Now back to what other things I’ve seen done with family photos. At a recent genealogy conference I went to in British Columbia; there were two ladies that sold products to make a type of ancestor trading card. Not really for trading, but that was the size of the cards. You could put a photo of your ancestor and then perhaps hand write or type out the information you wanted to capture on the card. The cards were then stored in a small drawer which could be set out on a side table or coffee table for display.
Another great idea I saw was on one of the many Facebook pages that I follow. A lady named Susan, had created a table-cloth for the cake table for an upcoming wedding . So beautiful and so creative and what a great keepsake.
So over the summer gather those photos at family reunions and family get together when you visit your relatives on vacation. Take along your Flip Pal or Zcan+, which you can purchase at Shop the Hound (last shameless plug) and you too can get those creative juices flowing.
It’s never a good idea to leave a post until the last-minute. Why? Well because you just might have someone hit a power pole in the area and not have your blog done.
But if you’re a genealogist and you have no power what do you do? Well you can make that telephone call to that older relative and ask those questions you’ve been meaning to ask. Or you can get out one of those many Genealogy books or magazine and catch up on you reading.
Or you can hop on a Harley and enjoy the great weather.
When you have an interest in family history I think an off shoot of that is that you try to find and preserve family photos.
I know for me, family photos are precious, as only one side of my family either took a lot of photos or maybe it was just that the other line didn’t feel they were as important as I do and got rid of them over the years.
If your one of the lucky people and you do have family photos, sometimes it’s fun to use these photo in different ways so that you can interest your family in the things you have found.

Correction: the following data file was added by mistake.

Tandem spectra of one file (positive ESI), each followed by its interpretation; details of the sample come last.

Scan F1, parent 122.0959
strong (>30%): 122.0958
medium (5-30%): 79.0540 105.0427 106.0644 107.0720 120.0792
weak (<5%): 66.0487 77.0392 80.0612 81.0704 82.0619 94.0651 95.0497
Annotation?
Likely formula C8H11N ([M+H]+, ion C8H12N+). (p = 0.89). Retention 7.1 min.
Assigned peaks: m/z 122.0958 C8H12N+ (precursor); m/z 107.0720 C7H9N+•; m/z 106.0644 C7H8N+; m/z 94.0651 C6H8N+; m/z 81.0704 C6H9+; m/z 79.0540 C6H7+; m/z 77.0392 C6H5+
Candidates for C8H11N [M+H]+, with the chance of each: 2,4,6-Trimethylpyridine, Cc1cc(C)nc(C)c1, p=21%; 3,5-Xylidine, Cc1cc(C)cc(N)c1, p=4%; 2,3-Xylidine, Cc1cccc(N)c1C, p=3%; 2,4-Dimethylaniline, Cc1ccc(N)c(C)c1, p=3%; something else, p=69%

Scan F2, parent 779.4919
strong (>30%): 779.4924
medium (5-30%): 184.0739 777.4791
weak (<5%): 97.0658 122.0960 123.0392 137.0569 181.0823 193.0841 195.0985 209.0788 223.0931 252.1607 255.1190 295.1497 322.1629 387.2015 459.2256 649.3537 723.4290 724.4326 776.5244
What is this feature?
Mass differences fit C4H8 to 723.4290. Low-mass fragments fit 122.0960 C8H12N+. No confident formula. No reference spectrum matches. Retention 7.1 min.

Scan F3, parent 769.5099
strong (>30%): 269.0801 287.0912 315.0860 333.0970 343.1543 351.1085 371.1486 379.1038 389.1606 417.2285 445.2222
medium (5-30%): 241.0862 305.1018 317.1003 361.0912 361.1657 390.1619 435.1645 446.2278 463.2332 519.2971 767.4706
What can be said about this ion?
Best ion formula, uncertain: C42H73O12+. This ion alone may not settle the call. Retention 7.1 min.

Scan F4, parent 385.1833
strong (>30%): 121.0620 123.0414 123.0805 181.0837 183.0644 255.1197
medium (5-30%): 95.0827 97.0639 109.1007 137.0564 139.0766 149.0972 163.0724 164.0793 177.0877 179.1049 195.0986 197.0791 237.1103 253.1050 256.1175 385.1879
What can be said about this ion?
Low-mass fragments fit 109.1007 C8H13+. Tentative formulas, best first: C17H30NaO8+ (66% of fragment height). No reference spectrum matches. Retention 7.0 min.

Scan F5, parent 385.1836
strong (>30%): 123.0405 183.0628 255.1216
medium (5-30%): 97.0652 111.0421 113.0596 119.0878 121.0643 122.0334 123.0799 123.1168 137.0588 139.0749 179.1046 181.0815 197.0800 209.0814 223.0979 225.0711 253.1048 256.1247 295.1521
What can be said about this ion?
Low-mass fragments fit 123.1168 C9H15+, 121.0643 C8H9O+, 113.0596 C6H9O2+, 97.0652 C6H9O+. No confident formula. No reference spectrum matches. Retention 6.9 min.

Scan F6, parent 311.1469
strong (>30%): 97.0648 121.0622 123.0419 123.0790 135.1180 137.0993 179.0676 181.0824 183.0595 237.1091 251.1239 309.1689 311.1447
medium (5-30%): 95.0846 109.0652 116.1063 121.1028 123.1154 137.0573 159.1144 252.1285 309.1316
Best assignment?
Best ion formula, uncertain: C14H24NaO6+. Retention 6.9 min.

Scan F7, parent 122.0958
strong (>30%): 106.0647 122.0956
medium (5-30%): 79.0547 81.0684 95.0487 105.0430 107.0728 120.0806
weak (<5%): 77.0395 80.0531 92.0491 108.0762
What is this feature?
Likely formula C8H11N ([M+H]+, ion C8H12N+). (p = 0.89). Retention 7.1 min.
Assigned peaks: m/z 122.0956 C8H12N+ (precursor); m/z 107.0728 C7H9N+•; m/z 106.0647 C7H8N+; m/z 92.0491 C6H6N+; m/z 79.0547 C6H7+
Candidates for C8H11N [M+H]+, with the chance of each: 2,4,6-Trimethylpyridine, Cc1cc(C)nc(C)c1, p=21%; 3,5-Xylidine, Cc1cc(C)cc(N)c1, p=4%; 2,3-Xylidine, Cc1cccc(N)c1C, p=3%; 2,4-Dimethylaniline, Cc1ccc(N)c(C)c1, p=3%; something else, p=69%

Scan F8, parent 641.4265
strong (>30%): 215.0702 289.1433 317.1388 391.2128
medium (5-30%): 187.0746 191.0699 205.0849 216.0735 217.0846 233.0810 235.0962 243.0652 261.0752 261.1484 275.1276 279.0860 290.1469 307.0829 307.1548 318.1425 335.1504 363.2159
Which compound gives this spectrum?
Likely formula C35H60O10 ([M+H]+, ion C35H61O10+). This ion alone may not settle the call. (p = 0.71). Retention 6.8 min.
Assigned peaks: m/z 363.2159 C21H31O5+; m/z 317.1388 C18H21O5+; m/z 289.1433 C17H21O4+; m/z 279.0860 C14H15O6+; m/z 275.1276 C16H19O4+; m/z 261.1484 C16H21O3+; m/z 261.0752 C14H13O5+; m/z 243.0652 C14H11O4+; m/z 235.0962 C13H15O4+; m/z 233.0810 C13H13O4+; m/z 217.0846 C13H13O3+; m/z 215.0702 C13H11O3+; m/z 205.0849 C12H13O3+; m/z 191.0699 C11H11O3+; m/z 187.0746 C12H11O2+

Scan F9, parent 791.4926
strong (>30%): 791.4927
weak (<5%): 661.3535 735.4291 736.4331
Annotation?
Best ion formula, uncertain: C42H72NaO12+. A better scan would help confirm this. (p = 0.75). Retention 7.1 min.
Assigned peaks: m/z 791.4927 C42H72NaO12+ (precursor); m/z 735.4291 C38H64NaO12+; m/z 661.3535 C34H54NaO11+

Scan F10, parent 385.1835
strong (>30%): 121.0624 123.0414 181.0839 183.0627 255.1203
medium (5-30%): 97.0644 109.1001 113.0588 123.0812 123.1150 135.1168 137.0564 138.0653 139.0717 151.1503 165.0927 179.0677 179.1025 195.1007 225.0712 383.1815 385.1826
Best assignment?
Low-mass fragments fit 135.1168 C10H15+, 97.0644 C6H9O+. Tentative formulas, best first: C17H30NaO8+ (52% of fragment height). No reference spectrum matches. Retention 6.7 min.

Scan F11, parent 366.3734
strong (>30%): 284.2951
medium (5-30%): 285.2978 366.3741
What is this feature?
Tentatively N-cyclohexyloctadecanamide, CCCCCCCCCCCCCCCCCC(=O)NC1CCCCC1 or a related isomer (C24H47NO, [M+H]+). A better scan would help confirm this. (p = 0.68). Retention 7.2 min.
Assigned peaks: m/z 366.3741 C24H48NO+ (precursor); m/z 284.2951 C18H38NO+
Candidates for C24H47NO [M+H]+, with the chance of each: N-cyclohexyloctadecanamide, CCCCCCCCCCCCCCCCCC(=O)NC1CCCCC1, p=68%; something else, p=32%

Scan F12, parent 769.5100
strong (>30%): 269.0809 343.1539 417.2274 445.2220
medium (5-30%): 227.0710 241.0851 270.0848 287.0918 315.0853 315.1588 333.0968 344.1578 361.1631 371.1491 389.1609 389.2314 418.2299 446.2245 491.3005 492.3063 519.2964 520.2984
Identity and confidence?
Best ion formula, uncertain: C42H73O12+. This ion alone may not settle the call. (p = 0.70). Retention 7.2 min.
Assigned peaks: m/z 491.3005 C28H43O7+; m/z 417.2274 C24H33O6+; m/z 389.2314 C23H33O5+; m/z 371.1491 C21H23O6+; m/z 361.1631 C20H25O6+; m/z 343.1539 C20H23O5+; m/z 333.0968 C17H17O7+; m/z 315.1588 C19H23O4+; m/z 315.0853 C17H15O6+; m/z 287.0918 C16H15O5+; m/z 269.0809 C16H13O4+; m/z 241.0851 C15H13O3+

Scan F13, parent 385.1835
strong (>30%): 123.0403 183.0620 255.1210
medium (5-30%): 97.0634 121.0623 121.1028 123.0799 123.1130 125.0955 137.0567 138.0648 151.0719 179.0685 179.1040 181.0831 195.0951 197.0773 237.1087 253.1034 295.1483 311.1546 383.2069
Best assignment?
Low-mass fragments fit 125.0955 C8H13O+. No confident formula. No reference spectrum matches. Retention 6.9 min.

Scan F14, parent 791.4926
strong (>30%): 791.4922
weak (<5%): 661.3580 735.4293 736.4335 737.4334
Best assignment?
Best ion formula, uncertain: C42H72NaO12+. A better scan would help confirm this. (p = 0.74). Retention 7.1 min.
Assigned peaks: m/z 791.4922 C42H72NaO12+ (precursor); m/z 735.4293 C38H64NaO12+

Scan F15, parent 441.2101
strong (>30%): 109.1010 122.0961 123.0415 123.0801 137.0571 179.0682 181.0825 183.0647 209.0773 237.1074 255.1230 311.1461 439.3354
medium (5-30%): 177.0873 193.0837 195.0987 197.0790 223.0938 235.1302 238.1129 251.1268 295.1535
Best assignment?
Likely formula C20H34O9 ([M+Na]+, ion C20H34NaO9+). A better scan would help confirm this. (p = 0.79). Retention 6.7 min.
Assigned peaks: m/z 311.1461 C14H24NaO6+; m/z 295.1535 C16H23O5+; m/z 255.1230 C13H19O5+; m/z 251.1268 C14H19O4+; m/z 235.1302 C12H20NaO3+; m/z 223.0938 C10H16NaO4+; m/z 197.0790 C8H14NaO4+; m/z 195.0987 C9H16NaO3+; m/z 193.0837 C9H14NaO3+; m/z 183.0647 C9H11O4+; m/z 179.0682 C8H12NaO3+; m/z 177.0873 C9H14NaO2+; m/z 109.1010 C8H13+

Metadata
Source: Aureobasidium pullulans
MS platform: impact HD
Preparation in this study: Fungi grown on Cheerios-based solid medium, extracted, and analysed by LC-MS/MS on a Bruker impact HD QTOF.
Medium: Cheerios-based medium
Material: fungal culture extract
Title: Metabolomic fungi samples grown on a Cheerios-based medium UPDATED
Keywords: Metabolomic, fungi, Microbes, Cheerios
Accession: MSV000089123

I’ve done a couple of things with my family photos and if you search around on the internet or Pinterest you’ll find many more.
A couple of years ago for Christmas I made a metal photo panel showing the many generations in the family. I made one for each of my brothers which had a photo of their son, themselves, my father and my dad’s father.
Below is something I made for myself showing six generations of the women in my family.
Another was a project that I started before my mother was diagnosed with Alzheimer ‘s. It was a heritage cookbook. I started collecting photographs of my mom’s six siblings (one from when they were younger and one as current as possible). I also asked for a copy of their favourite recipe. You know that recipe that they were famous for, like my Auntie Faye’s; Yorkshire Pudding. As it turned out my mom’s sickness progressed really quickly and it was only a few months after she was diagnosed that she no longer recognized the family. At one point I had thought about not completing the book. But after about a year I decided to go ahead with the project and I dedicated the book to my mom. It turned out great and many of my cousins from my mom’s side of the family asked for copies.
In fact we’ve talked about a volume two with recipes from all the cousins.
These are just a few ideas and you are only limited by your creativity.More ideas tomorrow, stay tuned.
Today I continue with what I call the “Beaton/Batten” Mystery. So as I told you; when I was in Victoria, British Columbia I had a chance to go to several of the local archives. On Friday before going to the B.C. Archives I made my way a few kilometres from our motel and found the (CFB) Esquimalt Naval & Military Museum and Archives. The Archives is small and is run by Joseph, who was very helpful.
So as a back story; William (Willie) Beaton had a son; William Theodore Beaton Jr. who also had a son; Leonard K. Beaton. William Beaton Jr. got divorced from his Leonard’s mom; Eleanor. Eleanor and Leonard, I was told, left Alberta and went to British Columbia; Victoria to be exact. I was told that Leonard was a Dr. for the Navy.